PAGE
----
There’s no such thing as a free Launch (or maybe there is)… Launchers on Linux in 2017

Confession: I once owned a MacBook Pro.

There was once a time when I just had to try a Mac and see what all the fuss was about. In the end I came back to Linux (yes, really. Long story). But MacOSX left one permanent mark on me — I learned the productivity-enhancing value of application launchers like Spotlight and Alfred.

When I came back to Linux I looked around for a nice-looking, customisable launcher, and although there is a lot out there, Linux launchers aren’t quite up to the standard of Alfred yet. Nevertheless, it’s all free software (whereas Alfred cost me money) and so I spent some time auditioning launchers both for my personal use and for inclusion in the NHSbuntu distro. (Why do I want a launcher for NHSbuntu? That’s another blog post, coming soon!)

I thought I’d share the results of my hunt for a free launch here. I had some loose criteria for what’s a ‘good’ launcher for NHSbuntu, which I’ve listed at the bottom of the article.

For those not familiar with launchers — a launcher is a text box which pops up when you use a particular key combination (often Ctrl + Space, Alt + Space, anything that is very quick and easy to execute). You can then type into the text box to launch applications, find files, play music, execute shell commands, search the web, and many other activities. It keeps your hands on the keyboard and makes it fast and easy to switch tasks, open new browser searches, and accomplish tasks.

Here’s my run-through of the available options for cross-platform launchers on Ubuntu Linux. Your mileage may vary, and your comments are welcome.

Synapse

  • For a long time this is what I used for my own system, I have since then ‘auditioned’ every launcher on this list that I could get to work. Synapse remains a solid and great launcher.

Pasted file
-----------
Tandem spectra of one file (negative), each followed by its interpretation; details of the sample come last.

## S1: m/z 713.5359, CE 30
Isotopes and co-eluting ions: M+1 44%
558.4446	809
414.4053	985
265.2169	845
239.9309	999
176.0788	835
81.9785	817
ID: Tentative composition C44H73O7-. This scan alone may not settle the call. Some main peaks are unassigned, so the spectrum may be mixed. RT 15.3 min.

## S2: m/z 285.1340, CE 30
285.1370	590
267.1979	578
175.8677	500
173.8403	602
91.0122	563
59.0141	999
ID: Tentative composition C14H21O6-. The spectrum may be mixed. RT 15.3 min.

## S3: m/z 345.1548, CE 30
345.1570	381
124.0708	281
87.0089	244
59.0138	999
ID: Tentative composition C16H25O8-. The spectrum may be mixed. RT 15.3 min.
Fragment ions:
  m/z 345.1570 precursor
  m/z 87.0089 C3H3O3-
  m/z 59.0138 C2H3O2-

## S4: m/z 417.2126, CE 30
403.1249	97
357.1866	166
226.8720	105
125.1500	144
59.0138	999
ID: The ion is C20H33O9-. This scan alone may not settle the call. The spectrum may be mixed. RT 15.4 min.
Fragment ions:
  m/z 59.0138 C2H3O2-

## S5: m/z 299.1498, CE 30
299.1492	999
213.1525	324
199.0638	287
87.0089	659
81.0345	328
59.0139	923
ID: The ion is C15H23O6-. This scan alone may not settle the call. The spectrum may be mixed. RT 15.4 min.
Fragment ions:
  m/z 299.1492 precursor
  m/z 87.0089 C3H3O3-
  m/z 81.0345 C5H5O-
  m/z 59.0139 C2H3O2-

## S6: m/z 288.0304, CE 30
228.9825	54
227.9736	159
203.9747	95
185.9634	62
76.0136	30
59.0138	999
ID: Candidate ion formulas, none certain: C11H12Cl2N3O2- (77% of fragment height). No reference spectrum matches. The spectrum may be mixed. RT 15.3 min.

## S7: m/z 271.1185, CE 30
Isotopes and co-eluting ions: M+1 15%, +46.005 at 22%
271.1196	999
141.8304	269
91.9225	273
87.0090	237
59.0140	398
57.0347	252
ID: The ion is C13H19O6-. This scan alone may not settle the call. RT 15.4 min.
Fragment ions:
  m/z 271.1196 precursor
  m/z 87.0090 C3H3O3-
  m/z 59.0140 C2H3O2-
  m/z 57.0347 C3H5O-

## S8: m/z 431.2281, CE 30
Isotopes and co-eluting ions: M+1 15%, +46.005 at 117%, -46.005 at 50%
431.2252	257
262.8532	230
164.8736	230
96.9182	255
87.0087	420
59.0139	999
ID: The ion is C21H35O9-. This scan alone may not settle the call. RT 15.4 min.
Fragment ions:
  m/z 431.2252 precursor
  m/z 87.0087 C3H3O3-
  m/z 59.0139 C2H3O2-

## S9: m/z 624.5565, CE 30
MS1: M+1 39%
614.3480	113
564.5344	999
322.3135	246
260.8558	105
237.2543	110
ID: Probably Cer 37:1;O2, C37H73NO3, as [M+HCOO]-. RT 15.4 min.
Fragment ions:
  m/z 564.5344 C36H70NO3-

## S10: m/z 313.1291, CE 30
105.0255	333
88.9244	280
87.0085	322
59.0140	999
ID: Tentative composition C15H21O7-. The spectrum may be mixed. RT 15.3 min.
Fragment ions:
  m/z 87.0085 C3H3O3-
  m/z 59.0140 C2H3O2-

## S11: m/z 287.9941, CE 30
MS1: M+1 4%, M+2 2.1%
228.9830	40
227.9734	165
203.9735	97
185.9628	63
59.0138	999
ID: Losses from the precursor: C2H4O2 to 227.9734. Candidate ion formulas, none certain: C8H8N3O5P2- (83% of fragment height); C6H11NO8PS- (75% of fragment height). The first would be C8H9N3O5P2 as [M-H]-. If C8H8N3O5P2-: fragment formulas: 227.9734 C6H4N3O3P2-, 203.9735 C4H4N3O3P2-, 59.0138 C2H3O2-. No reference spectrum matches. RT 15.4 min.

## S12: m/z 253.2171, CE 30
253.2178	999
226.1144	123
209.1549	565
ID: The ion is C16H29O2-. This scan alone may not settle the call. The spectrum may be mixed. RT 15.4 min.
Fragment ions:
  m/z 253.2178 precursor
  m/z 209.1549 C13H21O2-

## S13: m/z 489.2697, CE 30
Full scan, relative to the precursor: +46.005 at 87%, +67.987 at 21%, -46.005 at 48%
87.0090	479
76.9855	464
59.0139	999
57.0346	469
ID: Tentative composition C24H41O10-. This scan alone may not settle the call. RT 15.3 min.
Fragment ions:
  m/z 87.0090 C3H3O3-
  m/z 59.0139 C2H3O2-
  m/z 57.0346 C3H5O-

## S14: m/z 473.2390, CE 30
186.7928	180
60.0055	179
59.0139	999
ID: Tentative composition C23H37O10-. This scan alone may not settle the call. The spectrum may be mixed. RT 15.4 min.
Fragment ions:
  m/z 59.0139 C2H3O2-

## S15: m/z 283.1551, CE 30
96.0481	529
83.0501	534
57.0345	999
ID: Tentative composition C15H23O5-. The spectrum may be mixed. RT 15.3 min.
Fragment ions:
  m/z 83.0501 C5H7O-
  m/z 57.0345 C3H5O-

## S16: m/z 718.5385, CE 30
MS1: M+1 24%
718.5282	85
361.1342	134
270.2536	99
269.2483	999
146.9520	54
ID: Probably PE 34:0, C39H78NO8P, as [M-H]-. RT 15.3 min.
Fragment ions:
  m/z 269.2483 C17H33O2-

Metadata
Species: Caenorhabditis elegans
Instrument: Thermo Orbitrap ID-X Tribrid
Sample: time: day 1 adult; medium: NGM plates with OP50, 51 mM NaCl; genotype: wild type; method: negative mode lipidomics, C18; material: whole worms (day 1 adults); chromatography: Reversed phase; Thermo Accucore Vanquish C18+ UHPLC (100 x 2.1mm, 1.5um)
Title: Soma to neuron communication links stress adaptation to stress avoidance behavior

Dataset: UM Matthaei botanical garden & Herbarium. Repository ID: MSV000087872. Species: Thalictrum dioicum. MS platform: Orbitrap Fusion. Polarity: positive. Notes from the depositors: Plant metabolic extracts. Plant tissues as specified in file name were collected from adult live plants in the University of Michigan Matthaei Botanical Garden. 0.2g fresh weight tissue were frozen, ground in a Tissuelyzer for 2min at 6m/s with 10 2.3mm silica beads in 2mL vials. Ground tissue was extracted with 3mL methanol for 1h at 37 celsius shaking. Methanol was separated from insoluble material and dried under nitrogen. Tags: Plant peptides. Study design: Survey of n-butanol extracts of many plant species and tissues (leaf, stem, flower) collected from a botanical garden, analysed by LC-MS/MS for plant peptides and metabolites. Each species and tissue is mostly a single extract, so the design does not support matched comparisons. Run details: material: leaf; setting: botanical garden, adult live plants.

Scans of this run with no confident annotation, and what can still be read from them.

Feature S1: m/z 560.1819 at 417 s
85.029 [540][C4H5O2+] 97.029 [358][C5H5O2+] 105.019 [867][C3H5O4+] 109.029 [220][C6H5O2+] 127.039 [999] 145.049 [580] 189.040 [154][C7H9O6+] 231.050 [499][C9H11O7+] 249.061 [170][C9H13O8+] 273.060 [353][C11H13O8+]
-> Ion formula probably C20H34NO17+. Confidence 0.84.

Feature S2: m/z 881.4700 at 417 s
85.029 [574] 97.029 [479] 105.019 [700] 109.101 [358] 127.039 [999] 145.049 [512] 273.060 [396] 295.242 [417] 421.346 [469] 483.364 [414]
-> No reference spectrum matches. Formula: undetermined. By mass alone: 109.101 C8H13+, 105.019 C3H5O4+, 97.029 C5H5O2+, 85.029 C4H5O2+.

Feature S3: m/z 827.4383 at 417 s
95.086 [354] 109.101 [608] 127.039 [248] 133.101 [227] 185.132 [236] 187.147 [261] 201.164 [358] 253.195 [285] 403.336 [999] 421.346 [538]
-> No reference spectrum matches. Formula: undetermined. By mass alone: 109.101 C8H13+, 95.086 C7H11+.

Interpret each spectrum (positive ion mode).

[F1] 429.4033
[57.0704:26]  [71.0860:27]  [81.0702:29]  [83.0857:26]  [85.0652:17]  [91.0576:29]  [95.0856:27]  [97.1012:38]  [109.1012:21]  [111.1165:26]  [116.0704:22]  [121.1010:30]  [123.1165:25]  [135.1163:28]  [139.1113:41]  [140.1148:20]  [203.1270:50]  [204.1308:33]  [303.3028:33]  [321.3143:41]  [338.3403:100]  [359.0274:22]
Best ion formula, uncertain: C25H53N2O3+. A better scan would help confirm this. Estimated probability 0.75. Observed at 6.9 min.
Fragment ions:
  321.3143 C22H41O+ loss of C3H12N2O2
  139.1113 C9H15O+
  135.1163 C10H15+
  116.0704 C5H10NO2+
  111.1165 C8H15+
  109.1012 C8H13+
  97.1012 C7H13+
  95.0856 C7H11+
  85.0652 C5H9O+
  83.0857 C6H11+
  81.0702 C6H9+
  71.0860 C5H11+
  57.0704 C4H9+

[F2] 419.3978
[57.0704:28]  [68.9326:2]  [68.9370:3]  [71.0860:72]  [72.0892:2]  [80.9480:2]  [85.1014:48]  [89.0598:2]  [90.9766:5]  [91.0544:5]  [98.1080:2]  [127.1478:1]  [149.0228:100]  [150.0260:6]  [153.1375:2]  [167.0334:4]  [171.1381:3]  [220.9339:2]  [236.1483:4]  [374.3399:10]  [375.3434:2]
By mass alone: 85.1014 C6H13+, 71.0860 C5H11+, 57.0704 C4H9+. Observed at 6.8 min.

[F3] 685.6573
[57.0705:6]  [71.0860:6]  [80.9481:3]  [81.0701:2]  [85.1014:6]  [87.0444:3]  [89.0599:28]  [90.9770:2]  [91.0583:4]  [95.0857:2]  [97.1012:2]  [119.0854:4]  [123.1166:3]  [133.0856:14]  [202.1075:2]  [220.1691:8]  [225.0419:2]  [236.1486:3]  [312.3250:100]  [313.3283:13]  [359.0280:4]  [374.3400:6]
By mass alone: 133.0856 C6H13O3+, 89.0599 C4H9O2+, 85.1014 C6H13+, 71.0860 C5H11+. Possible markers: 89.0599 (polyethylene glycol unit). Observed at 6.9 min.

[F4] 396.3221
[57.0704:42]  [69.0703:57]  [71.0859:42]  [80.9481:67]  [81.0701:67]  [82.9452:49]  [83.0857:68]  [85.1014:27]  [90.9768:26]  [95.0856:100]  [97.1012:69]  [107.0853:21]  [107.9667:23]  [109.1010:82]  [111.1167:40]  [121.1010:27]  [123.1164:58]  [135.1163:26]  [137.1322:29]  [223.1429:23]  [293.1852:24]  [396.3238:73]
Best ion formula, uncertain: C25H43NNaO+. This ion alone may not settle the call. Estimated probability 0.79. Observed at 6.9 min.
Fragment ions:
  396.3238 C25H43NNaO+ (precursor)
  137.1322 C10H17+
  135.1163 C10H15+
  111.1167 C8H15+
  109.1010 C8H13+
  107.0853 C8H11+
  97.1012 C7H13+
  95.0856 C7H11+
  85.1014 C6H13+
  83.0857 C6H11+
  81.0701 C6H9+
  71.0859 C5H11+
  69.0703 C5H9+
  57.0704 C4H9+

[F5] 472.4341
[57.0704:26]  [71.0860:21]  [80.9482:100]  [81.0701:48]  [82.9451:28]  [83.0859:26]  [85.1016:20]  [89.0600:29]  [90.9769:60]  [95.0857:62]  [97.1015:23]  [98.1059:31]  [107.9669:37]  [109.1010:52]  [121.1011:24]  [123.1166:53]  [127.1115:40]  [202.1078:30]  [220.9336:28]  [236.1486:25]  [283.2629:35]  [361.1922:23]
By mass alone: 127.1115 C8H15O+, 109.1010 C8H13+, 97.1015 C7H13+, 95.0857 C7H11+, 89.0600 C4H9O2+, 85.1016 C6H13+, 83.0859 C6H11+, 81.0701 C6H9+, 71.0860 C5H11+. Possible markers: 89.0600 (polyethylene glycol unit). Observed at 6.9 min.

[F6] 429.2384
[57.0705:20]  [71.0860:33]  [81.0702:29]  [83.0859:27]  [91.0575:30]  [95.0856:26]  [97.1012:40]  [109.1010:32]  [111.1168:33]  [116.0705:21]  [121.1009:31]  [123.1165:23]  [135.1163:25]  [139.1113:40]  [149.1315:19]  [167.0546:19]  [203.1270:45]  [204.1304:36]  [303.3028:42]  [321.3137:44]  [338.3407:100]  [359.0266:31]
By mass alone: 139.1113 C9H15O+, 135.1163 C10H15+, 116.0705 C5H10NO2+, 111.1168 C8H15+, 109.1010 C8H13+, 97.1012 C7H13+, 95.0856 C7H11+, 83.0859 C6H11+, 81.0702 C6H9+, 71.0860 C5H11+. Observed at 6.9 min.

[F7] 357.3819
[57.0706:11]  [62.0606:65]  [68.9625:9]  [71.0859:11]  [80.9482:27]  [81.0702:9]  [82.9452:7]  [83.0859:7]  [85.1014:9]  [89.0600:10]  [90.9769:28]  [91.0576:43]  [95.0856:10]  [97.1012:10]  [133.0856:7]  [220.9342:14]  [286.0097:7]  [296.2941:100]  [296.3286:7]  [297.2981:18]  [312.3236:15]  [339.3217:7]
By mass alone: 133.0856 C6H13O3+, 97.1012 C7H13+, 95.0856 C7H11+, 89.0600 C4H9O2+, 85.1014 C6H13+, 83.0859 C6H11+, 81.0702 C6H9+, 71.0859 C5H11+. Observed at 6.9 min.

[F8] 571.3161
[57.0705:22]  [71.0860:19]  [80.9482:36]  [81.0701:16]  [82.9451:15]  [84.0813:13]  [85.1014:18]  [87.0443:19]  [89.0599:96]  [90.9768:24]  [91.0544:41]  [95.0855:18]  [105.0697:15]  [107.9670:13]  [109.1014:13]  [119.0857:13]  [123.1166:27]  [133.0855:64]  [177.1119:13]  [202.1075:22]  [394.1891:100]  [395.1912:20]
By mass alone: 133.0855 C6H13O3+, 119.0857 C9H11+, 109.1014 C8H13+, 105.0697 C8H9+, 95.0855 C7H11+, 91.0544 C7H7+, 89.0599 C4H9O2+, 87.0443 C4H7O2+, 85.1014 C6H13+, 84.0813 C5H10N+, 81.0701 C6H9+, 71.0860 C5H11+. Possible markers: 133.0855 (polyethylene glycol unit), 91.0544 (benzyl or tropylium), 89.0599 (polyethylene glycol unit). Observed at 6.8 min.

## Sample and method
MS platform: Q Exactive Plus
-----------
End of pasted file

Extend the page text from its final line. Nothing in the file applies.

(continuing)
• Pro: very fast, no noticeable keystroke lag, searches through your ‘last used documents’ to rapidly suggest applications, documents, and web searches.
  • Con: written in Vala (Wat?); documentation isn’t inviting to the new potential contributor; not particularly responsive to feature requests from what I can see; code is managed on Bazaar & Launchpad (as opposed to GitHub) which makes it harder to get involved (for me at least); Limited appearance/skinning options.
  • Suitability for NHoS: Moderate-High

Zazu

  • Zazu is a relatively new entrant, being based on based on the Electron cross-platform native application framework and is written in Javascript/HTML/CSS. Named after the Rowan Atkinson character from the Lion King, apparently.
  • Language: Javascript
  • Pro: Looks beautiful, incredibly extensible, great documentation, responsive support from TinyTacoTeam, new themes easy to make, plugins also easy to make.
  • Con: Noticeable keystroke lag and delay in popping up
  • License: MIT
  • Suitability for NHoS: High

Albert

  • Language: C++, Qt5
  • Pro: Fast performance, extensions can be written in Python, project is updated regularly and is managed on GitHub, comes with a LOT of really nice UI themes OOTB, very responsive development team
  • Con: It’s still ‘officially’ in Alpha (0.14.8 at the time of writing) but it’s very very stable even so.
  • License: GPL
  • Suitability for NHoS: It’s what we’re going with!

Ulauncher

  • Language: Python
  • Pro: Fast. written in Python and it’s easy to extend/add modules using Python. Adding custom browser searches was very easy, using the GUI editor. An active project on GitHub, with Gitter support.
  • Con:
  • Suitability for NHoS: Moderate